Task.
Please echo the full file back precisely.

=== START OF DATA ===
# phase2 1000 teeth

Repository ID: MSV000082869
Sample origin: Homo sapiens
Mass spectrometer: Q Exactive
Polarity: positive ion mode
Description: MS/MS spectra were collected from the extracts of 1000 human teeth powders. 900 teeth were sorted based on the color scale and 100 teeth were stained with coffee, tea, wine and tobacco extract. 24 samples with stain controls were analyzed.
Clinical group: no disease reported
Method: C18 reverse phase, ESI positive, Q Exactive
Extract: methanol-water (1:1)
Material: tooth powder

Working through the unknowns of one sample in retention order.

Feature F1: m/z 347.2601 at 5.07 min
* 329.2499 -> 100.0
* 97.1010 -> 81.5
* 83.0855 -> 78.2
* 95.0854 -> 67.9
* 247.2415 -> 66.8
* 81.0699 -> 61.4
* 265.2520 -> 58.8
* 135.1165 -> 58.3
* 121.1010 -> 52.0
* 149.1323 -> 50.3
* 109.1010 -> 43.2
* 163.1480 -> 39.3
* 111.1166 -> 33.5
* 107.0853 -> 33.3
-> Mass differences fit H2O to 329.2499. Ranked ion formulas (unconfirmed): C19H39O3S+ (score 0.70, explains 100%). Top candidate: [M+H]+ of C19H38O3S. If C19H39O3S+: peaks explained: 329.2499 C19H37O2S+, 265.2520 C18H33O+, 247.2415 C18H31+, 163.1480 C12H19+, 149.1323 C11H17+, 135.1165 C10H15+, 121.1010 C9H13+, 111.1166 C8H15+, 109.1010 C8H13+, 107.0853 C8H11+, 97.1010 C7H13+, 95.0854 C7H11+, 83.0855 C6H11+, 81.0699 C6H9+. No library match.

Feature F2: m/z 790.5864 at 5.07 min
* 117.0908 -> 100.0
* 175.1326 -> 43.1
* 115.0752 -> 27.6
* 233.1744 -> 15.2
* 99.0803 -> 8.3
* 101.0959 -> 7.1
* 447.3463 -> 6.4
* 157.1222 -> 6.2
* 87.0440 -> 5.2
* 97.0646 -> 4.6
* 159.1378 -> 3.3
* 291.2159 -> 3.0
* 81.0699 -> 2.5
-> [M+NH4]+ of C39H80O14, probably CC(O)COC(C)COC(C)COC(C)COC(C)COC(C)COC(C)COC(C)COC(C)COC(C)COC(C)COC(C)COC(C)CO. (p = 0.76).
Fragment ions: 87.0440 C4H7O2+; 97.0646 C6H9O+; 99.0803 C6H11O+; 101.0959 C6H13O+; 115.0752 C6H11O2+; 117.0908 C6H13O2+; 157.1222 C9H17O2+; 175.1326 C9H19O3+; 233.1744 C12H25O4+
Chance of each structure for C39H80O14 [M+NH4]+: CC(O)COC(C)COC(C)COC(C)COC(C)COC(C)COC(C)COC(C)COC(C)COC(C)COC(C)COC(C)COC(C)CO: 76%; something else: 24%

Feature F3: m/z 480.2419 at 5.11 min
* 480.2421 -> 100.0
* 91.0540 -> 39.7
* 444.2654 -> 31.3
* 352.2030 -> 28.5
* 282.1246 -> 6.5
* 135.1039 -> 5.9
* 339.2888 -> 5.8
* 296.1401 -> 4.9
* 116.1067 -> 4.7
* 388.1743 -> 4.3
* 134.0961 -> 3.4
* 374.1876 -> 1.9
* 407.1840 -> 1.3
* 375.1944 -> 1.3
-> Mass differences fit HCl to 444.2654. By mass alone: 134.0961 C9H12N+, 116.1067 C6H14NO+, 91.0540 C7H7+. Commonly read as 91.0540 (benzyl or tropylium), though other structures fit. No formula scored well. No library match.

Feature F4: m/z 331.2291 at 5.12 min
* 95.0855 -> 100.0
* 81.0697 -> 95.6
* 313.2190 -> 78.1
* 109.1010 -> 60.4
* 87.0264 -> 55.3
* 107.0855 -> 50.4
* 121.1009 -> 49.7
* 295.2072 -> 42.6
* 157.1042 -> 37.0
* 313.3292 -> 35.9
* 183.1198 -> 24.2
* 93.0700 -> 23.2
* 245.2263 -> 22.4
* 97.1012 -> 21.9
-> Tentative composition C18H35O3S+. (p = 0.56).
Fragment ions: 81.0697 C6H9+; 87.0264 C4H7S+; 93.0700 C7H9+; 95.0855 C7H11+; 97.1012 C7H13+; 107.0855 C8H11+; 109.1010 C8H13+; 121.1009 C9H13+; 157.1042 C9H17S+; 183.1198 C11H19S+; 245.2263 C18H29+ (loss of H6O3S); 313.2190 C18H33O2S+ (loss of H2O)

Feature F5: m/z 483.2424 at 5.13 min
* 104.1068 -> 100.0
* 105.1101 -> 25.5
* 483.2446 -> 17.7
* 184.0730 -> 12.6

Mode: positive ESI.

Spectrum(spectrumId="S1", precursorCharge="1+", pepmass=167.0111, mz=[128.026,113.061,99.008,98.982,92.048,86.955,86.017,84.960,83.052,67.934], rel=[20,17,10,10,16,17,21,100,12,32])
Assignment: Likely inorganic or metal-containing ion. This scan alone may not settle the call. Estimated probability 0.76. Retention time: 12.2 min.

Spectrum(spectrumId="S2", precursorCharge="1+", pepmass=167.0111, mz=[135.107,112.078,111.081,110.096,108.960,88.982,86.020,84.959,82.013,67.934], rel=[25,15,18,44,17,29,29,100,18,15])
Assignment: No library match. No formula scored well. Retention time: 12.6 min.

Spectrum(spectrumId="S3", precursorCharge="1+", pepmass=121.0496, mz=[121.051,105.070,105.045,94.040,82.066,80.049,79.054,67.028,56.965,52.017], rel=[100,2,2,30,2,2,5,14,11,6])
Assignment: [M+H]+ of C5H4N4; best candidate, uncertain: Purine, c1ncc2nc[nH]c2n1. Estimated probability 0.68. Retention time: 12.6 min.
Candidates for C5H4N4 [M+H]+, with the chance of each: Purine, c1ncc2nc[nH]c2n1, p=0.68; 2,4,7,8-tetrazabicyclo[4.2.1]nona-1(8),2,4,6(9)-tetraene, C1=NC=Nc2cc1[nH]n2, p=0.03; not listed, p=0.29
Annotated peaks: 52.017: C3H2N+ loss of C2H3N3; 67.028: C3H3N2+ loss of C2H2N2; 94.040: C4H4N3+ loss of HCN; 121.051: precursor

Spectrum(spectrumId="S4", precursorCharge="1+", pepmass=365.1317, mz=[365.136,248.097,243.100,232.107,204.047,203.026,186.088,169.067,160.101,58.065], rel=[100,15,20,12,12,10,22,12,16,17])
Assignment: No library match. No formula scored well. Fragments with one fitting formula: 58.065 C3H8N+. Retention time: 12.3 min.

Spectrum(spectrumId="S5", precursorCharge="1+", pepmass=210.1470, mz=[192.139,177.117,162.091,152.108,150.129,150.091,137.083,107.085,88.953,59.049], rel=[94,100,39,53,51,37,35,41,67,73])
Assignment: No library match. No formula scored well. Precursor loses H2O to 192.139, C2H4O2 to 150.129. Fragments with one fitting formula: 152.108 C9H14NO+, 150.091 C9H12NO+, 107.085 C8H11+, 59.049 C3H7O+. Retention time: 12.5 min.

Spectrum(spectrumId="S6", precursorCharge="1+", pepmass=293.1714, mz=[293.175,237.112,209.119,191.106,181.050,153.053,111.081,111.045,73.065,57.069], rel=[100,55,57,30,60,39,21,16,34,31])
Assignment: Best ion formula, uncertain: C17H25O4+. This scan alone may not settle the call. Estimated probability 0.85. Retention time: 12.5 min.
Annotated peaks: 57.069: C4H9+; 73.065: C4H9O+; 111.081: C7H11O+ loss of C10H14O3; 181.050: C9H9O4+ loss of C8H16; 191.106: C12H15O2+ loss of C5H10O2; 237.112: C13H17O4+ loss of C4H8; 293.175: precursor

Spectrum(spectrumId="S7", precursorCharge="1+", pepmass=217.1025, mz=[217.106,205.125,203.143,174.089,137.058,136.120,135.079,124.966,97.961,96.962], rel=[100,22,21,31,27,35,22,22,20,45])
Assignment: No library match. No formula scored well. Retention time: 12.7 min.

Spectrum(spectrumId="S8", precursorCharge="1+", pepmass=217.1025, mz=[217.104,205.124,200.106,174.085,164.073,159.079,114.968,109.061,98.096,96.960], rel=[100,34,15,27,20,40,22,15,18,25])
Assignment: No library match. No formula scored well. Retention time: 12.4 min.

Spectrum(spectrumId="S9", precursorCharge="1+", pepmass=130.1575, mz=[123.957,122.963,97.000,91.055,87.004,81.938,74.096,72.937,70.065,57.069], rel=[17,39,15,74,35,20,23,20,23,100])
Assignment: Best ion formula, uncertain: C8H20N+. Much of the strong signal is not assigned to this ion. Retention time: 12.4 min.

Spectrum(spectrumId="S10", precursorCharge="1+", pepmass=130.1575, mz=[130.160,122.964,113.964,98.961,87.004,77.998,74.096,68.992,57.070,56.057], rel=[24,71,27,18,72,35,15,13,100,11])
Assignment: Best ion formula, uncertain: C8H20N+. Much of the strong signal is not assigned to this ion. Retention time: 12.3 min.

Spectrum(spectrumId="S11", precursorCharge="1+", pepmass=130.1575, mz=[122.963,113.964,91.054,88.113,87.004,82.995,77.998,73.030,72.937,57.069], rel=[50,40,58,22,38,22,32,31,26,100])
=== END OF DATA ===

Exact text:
# phase2 1000 teeth

Repository ID: MSV000082869
Sample origin: Homo sapiens
Mass spectrometer: Q Exactive
Polarity: positive ion mode
Description: MS/MS spectra were collected from the extracts of 1000 human teeth powders. 900 teeth were sorted based on the color scale and 100 teeth were stained with coffee, tea, wine and tobacco extract. 24 samples with stain controls were analyzed.
Clinical group: no disease reported
Method: C18 reverse phase, ESI positive, Q Exactive
Extract: methanol-water (1:1)
Material: tooth powder

Working through the unknowns of one sample in retention order.

Feature F1: m/z 347.2601 at 5.07 min
* 329.2499 -> 100.0
* 97.1010 -> 81.5
* 83.0855 -> 78.2
* 95.0854 -> 67.9
* 247.2415 -> 66.8
* 81.0699 -> 61.4
* 265.2520 -> 58.8
* 135.1165 -> 58.3
* 121.1010 -> 52.0
* 149.1323 -> 50.3
* 109.1010 -> 43.2
* 163.1480 -> 39.3
* 111.1166 -> 33.5
* 107.0853 -> 33.3
-> Mass differences fit H2O to 329.2499. Ranked ion formulas (unconfirmed): C19H39O3S+ (score 0.70, explains 100%). Top candidate: [M+H]+ of C19H38O3S. If C19H39O3S+: peaks explained: 329.2499 C19H37O2S+, 265.2520 C18H33O+, 247.2415 C18H31+, 163.1480 C12H19+, 149.1323 C11H17+, 135.1165 C10H15+, 121.1010 C9H13+, 111.1166 C8H15+, 109.1010 C8H13+, 107.0853 C8H11+, 97.1010 C7H13+, 95.0854 C7H11+, 83.0855 C6H11+, 81.0699 C6H9+. No library match.

Feature F2: m/z 790.5864 at 5.07 min
* 117.0908 -> 100.0
* 175.1326 -> 43.1
* 115.0752 -> 27.6
* 233.1744 -> 15.2
* 99.0803 -> 8.3
* 101.0959 -> 7.1
* 447.3463 -> 6.4
* 157.1222 -> 6.2
* 87.0440 -> 5.2
* 97.0646 -> 4.6
* 159.1378 -> 3.3
* 291.2159 -> 3.0
* 81.0699 -> 2.5
-> [M+NH4]+ of C39H80O14, probably CC(O)COC(C)COC(C)COC(C)COC(C)COC(C)COC(C)COC(C)COC(C)COC(C)COC(C)COC(C)COC(C)CO. (p = 0.76).
Fragment ions: 87.0440 C4H7O2+; 97.0646 C6H9O+; 99.0803 C6H11O+; 101.0959 C6H13O+; 115.0752 C6H11O2+; 117.0908 C6H13O2+; 157.1222 C9H17O2+; 175.1326 C9H19O3+; 233.1744 C12H25O4+
Chance of each structure for C39H80O14 [M+NH4]+: CC(O)COC(C)COC(C)COC(C)COC(C)COC(C)COC(C)COC(C)COC(C)COC(C)COC(C)COC(C)COC(C)CO: 76%; something else: 24%

Feature F3: m/z 480.2419 at 5.11 min
* 480.2421 -> 100.0
* 91.0540 -> 39.7
* 444.2654 -> 31.3
* 352.2030 -> 28.5
* 282.1246 -> 6.5
* 135.1039 -> 5.9
* 339.2888 -> 5.8
* 296.1401 -> 4.9
* 116.1067 -> 4.7
* 388.1743 -> 4.3
* 134.0961 -> 3.4
* 374.1876 -> 1.9
* 407.1840 -> 1.3
* 375.1944 -> 1.3
-> Mass differences fit HCl to 444.2654. By mass alone: 134.0961 C9H12N+, 116.1067 C6H14NO+, 91.0540 C7H7+. Commonly read as 91.0540 (benzyl or tropylium), though other structures fit. No formula scored well. No library match.

Feature F4: m/z 331.2291 at 5.12 min
* 95.0855 -> 100.0
* 81.0697 -> 95.6
* 313.2190 -> 78.1
* 109.1010 -> 60.4
* 87.0264 -> 55.3
* 107.0855 -> 50.4
* 121.1009 -> 49.7
* 295.2072 -> 42.6
* 157.1042 -> 37.0
* 313.3292 -> 35.9
* 183.1198 -> 24.2
* 93.0700 -> 23.2
* 245.2263 -> 22.4
* 97.1012 -> 21.9
-> Tentative composition C18H35O3S+. (p = 0.56).
Fragment ions: 81.0697 C6H9+; 87.0264 C4H7S+; 93.0700 C7H9+; 95.0855 C7H11+; 97.1012 C7H13+; 107.0855 C8H11+; 109.1010 C8H13+; 121.1009 C9H13+; 157.1042 C9H17S+; 183.1198 C11H19S+; 245.2263 C18H29+ (loss of H6O3S); 313.2190 C18H33O2S+ (loss of H2O)

Feature F5: m/z 483.2424 at 5.13 min
* 104.1068 -> 100.0
* 105.1101 -> 25.5
* 483.2446 -> 17.7
* 184.0730 -> 12.6

Mode: positive ESI.

Spectrum(spectrumId="S1", precursorCharge="1+", pepmass=167.0111, mz=[128.026,113.061,99.008,98.982,92.048,86.955,86.017,84.960,83.052,67.934], rel=[20,17,10,10,16,17,21,100,12,32])
Assignment: Likely inorganic or metal-containing ion. This scan alone may not settle the call. Estimated probability 0.76. Retention time: 12.2 min.

Spectrum(spectrumId="S2", precursorCharge="1+", pepmass=167.0111, mz=[135.107,112.078,111.081,110.096,108.960,88.982,86.020,84.959,82.013,67.934], rel=[25,15,18,44,17,29,29,100,18,15])
Assignment: No library match. No formula scored well. Retention time: 12.6 min.

Spectrum(spectrumId="S3", precursorCharge="1+", pepmass=121.0496, mz=[121.051,105.070,105.045,94.040,82.066,80.049,79.054,67.028,56.965,52.017], rel=[100,2,2,30,2,2,5,14,11,6])
Assignment: [M+H]+ of C5H4N4; best candidate, uncertain: Purine, c1ncc2nc[nH]c2n1. Estimated probability 0.68. Retention time: 12.6 min.
Candidates for C5H4N4 [M+H]+, with the chance of each: Purine, c1ncc2nc[nH]c2n1, p=0.68; 2,4,7,8-tetrazabicyclo[4.2.1]nona-1(8),2,4,6(9)-tetraene, C1=NC=Nc2cc1[nH]n2, p=0.03; not listed, p=0.29
Annotated peaks: 52.017: C3H2N+ loss of C2H3N3; 67.028: C3H3N2+ loss of C2H2N2; 94.040: C4H4N3+ loss of HCN; 121.051: precursor

Spectrum(spectrumId="S4", precursorCharge="1+", pepmass=365.1317, mz=[365.136,248.097,243.100,232.107,204.047,203.026,186.088,169.067,160.101,58.065], rel=[100,15,20,12,12,10,22,12,16,17])
Assignment: No library match. No formula scored well. Fragments with one fitting formula: 58.065 C3H8N+. Retention time: 12.3 min.

Spectrum(spectrumId="S5", precursorCharge="1+", pepmass=210.1470, mz=[192.139,177.117,162.091,152.108,150.129,150.091,137.083,107.085,88.953,59.049], rel=[94,100,39,53,51,37,35,41,67,73])
Assignment: No library match. No formula scored well. Precursor loses H2O to 192.139, C2H4O2 to 150.129. Fragments with one fitting formula: 152.108 C9H14NO+, 150.091 C9H12NO+, 107.085 C8H11+, 59.049 C3H7O+. Retention time: 12.5 min.

Spectrum(spectrumId="S6", precursorCharge="1+", pepmass=293.1714, mz=[293.175,237.112,209.119,191.106,181.050,153.053,111.081,111.045,73.065,57.069], rel=[100,55,57,30,60,39,21,16,34,31])
Assignment: Best ion formula, uncertain: C17H25O4+. This scan alone may not settle the call. Estimated probability 0.85. Retention time: 12.5 min.
Annotated peaks: 57.069: C4H9+; 73.065: C4H9O+; 111.081: C7H11O+ loss of C10H14O3; 181.050: C9H9O4+ loss of C8H16; 191.106: C12H15O2+ loss of C5H10O2; 237.112: C13H17O4+ loss of C4H8; 293.175: precursor

Spectrum(spectrumId="S7", precursorCharge="1+", pepmass=217.1025, mz=[217.106,205.125,203.143,174.089,137.058,136.120,135.079,124.966,97.961,96.962], rel=[100,22,21,31,27,35,22,22,20,45])
Assignment: No library match. No formula scored well. Retention time: 12.7 min.

Spectrum(spectrumId="S8", precursorCharge="1+", pepmass=217.1025, mz=[217.104,205.124,200.106,174.085,164.073,159.079,114.968,109.061,98.096,96.960], rel=[100,34,15,27,20,40,22,15,18,25])
Assignment: No library match. No formula scored well. Retention time: 12.4 min.

Spectrum(spectrumId="S9", precursorCharge="1+", pepmass=130.1575, mz=[123.957,122.963,97.000,91.055,87.004,81.938,74.096,72.937,70.065,57.069], rel=[17,39,15,74,35,20,23,20,23,100])
Assignment: Best ion formula, uncertain: C8H20N+. Much of the strong signal is not assigned to this ion. Retention time: 12.4 min.

Spectrum(spectrumId="S10", precursorCharge="1+", pepmass=130.1575, mz=[130.160,122.964,113.964,98.961,87.004,77.998,74.096,68.992,57.070,56.057], rel=[24,71,27,18,72,35,15,13,100,11])
Assignment: Best ion formula, uncertain: C8H20N+. Much of the strong signal is not assigned to this ion. Retention time: 12.3 min.

Spectrum(spectrumId="S11", precursorCharge="1+", pepmass=130.1575, mz=[122.963,113.964,91.054,88.113,87.004,82.995,77.998,73.030,72.937,57.069], rel=[50,40,58,22,38,22,32,31,26,100])